Contaminated immersion: art and the space between.
Oliver Grau has stated that immersion “is characterized by diminishing critical distance to what is shown and increasing emotional involvement in what is happening” [Grau, Virtual Art, 2003, p13]. In that sense, any artwork might be thought of as a potentially immersive experience, inviting a level of engagement best described as a kind of absorption, engrossment or “immersion”. Does a large-scale installation or virtual reality environment offer greater “immersion” than the experience of being transfixed by a small painting on a wall? Arguably, immersion is a condition that exists between the viewer and the work, rather than an inherent quality of the work alone. And if the wall-space between two paintings becomes valuable contemplative terrain in competition with the adjacent art [Stephen Little, ‘Painting in Transit’], it is apparent that no space is neutral, just as no space is inherently immersive.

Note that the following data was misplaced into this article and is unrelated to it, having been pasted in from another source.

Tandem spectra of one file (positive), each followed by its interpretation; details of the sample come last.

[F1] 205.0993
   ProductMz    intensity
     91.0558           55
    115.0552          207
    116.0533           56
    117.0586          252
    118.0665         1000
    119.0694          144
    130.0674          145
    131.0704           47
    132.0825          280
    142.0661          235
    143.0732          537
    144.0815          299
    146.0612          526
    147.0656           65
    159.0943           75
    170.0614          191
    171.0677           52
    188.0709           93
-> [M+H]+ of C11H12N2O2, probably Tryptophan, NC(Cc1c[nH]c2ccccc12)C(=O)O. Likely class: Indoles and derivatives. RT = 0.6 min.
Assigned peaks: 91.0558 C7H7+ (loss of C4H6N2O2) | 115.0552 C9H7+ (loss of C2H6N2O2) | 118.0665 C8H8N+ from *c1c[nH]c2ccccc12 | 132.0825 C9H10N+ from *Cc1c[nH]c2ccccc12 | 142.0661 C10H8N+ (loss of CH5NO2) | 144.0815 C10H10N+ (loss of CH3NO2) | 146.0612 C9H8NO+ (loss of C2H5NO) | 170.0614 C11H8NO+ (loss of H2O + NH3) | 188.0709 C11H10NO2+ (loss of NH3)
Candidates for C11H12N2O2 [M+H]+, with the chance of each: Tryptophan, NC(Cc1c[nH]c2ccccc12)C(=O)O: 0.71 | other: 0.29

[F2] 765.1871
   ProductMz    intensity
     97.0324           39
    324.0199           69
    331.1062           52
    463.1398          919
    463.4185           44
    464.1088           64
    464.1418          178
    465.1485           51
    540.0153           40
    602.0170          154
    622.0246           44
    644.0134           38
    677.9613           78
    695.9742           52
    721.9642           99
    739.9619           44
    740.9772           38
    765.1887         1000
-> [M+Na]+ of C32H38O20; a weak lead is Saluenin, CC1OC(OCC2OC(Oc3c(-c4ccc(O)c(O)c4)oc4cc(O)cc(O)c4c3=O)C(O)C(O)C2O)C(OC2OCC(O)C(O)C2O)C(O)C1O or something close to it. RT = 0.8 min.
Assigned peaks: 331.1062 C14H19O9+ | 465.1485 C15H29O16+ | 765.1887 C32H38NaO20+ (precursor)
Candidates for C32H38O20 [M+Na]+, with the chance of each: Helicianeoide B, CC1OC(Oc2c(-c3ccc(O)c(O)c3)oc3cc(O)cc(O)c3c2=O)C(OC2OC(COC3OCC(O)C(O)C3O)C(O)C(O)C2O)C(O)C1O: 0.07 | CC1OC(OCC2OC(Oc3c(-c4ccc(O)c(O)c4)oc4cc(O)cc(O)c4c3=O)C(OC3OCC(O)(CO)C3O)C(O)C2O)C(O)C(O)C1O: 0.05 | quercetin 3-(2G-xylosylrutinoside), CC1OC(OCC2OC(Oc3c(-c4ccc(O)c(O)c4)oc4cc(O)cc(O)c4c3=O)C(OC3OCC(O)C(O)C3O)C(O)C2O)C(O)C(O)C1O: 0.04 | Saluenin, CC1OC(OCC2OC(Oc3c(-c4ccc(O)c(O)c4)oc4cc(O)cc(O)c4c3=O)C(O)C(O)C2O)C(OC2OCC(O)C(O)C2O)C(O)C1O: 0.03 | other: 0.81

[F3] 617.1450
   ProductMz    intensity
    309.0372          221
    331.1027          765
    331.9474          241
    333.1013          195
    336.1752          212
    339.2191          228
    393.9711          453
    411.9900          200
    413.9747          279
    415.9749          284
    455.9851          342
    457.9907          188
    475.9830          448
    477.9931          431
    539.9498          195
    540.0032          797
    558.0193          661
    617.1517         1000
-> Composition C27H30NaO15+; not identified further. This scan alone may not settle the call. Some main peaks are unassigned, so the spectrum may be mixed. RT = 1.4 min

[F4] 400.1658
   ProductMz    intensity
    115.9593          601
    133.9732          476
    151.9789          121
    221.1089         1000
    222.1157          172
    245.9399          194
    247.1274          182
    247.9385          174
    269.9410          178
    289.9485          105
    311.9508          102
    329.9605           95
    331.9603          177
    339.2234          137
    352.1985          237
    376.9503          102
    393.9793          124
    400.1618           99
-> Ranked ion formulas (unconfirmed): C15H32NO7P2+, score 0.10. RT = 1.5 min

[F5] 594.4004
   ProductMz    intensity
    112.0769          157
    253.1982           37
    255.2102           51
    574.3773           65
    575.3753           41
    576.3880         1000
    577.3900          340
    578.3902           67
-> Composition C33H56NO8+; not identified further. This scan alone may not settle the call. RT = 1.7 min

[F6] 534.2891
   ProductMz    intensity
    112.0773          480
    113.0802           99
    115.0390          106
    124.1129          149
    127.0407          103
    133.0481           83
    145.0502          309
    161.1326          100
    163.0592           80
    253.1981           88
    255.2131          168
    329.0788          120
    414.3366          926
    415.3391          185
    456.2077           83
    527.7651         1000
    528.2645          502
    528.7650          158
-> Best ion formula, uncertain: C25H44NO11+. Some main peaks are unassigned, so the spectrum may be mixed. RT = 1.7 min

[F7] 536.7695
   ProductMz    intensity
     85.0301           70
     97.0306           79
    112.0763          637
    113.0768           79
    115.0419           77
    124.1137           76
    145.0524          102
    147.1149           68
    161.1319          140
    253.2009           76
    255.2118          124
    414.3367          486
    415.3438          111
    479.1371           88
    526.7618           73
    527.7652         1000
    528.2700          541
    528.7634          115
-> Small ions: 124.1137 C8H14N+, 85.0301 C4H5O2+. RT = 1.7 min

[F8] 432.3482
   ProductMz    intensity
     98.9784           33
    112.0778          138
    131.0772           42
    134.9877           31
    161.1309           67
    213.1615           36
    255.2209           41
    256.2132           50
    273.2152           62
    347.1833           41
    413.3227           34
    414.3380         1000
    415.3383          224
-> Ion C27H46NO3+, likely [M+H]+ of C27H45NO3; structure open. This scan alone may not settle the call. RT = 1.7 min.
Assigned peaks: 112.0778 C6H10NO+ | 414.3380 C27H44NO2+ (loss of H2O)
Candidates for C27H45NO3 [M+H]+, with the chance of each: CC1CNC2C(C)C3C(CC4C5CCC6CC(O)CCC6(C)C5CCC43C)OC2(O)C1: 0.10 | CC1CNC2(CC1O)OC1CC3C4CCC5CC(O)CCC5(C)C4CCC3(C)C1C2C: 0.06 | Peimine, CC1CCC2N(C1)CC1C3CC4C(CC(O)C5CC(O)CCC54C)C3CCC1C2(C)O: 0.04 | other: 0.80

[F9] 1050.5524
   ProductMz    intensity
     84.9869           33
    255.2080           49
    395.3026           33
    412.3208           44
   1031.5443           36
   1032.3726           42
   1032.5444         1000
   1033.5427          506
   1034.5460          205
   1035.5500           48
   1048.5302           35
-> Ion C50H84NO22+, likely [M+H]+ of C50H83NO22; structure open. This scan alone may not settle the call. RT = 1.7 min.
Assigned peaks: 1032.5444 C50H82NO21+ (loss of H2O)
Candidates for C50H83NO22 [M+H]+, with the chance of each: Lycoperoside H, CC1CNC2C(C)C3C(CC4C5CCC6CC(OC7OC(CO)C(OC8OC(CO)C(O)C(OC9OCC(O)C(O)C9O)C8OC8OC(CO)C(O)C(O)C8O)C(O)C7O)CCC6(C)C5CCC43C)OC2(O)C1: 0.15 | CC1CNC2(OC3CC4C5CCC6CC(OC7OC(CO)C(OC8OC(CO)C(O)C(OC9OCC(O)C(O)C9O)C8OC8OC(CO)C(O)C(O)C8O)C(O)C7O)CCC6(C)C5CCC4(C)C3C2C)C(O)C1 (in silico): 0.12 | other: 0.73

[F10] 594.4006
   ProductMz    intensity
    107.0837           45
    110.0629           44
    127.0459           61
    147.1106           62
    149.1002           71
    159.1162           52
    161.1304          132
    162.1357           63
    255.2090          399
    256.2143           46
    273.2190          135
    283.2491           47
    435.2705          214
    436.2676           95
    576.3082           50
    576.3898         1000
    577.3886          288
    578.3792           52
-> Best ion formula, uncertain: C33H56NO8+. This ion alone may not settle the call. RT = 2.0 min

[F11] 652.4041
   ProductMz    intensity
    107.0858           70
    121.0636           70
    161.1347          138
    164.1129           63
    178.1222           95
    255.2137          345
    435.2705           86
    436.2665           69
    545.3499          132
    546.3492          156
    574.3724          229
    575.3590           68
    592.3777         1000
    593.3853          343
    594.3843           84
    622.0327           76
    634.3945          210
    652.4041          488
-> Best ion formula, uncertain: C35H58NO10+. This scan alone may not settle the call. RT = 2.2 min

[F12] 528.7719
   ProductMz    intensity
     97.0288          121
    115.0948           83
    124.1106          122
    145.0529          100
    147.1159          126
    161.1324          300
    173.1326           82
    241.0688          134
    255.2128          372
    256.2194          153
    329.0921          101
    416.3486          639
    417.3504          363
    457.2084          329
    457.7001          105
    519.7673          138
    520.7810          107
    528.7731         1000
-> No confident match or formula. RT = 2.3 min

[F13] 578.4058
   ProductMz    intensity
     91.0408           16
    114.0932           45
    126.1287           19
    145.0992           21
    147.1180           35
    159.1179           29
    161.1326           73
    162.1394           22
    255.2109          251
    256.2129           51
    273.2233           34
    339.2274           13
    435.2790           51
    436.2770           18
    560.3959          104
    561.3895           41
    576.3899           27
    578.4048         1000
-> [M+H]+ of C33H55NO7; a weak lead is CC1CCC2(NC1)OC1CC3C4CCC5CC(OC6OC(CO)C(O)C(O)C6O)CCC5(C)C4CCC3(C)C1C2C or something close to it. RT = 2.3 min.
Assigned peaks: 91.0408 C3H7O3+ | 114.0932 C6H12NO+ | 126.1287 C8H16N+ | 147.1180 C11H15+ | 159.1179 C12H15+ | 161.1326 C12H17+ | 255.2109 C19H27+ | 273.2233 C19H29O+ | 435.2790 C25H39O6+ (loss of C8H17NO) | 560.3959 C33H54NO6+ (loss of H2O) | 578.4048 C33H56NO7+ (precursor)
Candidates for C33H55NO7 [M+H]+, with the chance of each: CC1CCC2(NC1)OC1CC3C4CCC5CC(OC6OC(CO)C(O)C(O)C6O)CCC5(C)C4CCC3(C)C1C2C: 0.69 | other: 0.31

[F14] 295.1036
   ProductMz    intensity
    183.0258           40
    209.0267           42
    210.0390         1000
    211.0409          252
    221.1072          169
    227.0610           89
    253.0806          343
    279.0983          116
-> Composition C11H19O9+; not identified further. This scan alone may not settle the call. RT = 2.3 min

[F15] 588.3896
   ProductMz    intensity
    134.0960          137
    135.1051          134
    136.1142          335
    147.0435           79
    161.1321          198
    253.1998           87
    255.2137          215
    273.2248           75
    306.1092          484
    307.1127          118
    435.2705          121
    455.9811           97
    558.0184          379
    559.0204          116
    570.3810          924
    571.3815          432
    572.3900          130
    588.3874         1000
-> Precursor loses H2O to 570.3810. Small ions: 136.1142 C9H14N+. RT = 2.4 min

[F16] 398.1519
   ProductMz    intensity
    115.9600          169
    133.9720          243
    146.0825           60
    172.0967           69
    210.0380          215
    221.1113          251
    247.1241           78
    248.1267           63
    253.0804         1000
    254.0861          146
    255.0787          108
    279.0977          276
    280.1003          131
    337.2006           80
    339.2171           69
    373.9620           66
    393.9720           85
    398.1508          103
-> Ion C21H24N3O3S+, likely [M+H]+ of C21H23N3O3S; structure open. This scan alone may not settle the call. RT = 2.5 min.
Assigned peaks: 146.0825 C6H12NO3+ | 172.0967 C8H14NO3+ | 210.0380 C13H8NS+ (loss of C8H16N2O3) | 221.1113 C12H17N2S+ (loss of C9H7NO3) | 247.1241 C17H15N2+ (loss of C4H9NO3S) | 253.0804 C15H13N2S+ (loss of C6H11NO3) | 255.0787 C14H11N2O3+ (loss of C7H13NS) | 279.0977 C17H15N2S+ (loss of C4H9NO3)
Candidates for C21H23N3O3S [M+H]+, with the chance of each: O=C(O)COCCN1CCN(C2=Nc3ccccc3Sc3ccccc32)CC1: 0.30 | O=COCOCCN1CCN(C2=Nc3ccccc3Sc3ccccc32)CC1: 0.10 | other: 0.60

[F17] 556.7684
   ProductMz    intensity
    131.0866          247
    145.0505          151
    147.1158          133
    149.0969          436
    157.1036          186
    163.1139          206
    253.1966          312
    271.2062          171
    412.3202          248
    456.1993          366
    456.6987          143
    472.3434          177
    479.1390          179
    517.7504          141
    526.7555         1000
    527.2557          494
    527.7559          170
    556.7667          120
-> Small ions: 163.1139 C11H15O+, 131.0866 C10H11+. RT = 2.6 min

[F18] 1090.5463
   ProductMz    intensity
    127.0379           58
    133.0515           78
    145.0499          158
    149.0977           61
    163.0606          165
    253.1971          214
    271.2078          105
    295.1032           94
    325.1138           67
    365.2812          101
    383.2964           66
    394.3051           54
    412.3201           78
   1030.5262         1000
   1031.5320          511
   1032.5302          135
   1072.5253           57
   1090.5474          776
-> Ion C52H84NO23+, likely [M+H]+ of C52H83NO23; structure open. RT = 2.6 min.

Various contemporary installation practices and the repurposing of non-galleries for site-specific exhibitions evince a shift away from the “white cube” museum space. Thomas Demand’s exhibition ‘The Dailies’ (CTA building, Sydney, 2012), offers a kind of “contaminated immersion”. Demand has spoken about discovering “constellations” [in conversation with Sylvia Lavin, AGNSW, 23/3/12], which expand the image beyond the frame and blur distinctions between art and “non-art”, emphasising the viewer’s agency to locate hidden or unanticipated connections in the surrounding environment. This paper considers Demand’s project as a point of reflection on strategic interferences that could be revealed via the contamination of immersion, exposing new meaning and value in the space between.